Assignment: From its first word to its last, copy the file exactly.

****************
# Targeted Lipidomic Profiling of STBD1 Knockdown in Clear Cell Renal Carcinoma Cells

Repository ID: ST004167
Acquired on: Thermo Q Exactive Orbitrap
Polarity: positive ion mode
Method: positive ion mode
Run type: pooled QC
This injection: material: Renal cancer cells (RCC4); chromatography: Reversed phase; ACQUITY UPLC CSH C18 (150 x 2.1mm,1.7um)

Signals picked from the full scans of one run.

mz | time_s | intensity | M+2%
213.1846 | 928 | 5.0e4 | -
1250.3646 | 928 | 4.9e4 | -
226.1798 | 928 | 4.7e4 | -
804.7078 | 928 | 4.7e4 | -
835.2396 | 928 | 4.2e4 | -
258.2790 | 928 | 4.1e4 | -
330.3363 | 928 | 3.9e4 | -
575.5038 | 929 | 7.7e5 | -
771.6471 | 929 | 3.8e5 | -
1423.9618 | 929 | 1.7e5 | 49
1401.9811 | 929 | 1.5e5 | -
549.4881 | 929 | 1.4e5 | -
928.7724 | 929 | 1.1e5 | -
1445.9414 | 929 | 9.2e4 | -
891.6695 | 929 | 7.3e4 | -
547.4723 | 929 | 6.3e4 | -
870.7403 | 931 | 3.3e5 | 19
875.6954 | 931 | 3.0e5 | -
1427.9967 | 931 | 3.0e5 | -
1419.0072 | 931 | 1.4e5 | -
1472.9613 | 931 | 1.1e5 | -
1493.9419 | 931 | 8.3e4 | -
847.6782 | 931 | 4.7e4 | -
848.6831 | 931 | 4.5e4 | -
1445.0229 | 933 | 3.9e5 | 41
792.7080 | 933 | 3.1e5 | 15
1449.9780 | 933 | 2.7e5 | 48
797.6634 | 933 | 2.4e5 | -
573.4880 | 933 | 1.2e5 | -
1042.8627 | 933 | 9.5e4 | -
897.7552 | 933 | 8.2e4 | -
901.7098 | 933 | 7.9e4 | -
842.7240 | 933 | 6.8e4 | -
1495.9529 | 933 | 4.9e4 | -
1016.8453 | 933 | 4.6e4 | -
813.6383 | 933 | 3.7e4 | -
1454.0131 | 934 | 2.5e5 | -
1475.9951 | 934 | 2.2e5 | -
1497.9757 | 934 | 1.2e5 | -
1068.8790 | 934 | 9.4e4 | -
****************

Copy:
# Targeted Lipidomic Profiling of STBD1 Knockdown in Clear Cell Renal Carcinoma Cells

Repository ID: ST004167
Acquired on: Thermo Q Exactive Orbitrap
Polarity: positive ion mode
Method: positive ion mode
Run type: pooled QC
This injection: material: Renal cancer cells (RCC4); chromatography: Reversed phase; ACQUITY UPLC CSH C18 (150 x 2.1mm,1.7um)

Signals picked from the full scans of one run.

mz | time_s | intensity | M+2%
213.1846 | 928 | 5.0e4 | -
1250.3646 | 928 | 4.9e4 | -
226.1798 | 928 | 4.7e4 | -
804.7078 | 928 | 4.7e4 | -
835.2396 | 928 | 4.2e4 | -
258.2790 | 928 | 4.1e4 | -
330.3363 | 928 | 3.9e4 | -
575.5038 | 929 | 7.7e5 | -
771.6471 | 929 | 3.8e5 | -
1423.9618 | 929 | 1.7e5 | 49
1401.9811 | 929 | 1.5e5 | -
549.4881 | 929 | 1.4e5 | -
928.7724 | 929 | 1.1e5 | -
1445.9414 | 929 | 9.2e4 | -
891.6695 | 929 | 7.3e4 | -
547.4723 | 929 | 6.3e4 | -
870.7403 | 931 | 3.3e5 | 19
875.6954 | 931 | 3.0e5 | -
1427.9967 | 931 | 3.0e5 | -
1419.0072 | 931 | 1.4e5 | -
1472.9613 | 931 | 1.1e5 | -
1493.9419 | 931 | 8.3e4 | -
847.6782 | 931 | 4.7e4 | -
848.6831 | 931 | 4.5e4 | -
1445.0229 | 933 | 3.9e5 | 41
792.7080 | 933 | 3.1e5 | 15
1449.9780 | 933 | 2.7e5 | 48
797.6634 | 933 | 2.4e5 | -
573.4880 | 933 | 1.2e5 | -
1042.8627 | 933 | 9.5e4 | -
897.7552 | 933 | 8.2e4 | -
901.7098 | 933 | 7.9e4 | -
842.7240 | 933 | 6.8e4 | -
1495.9529 | 933 | 4.9e4 | -
1016.8453 | 933 | 4.6e4 | -
813.6383 | 933 | 3.7e4 | -
1454.0131 | 934 | 2.5e5 | -
1475.9951 | 934 | 2.2e5 | -
1497.9757 | 934 | 1.2e5 | -
1068.8790 | 934 | 9.4e4 | -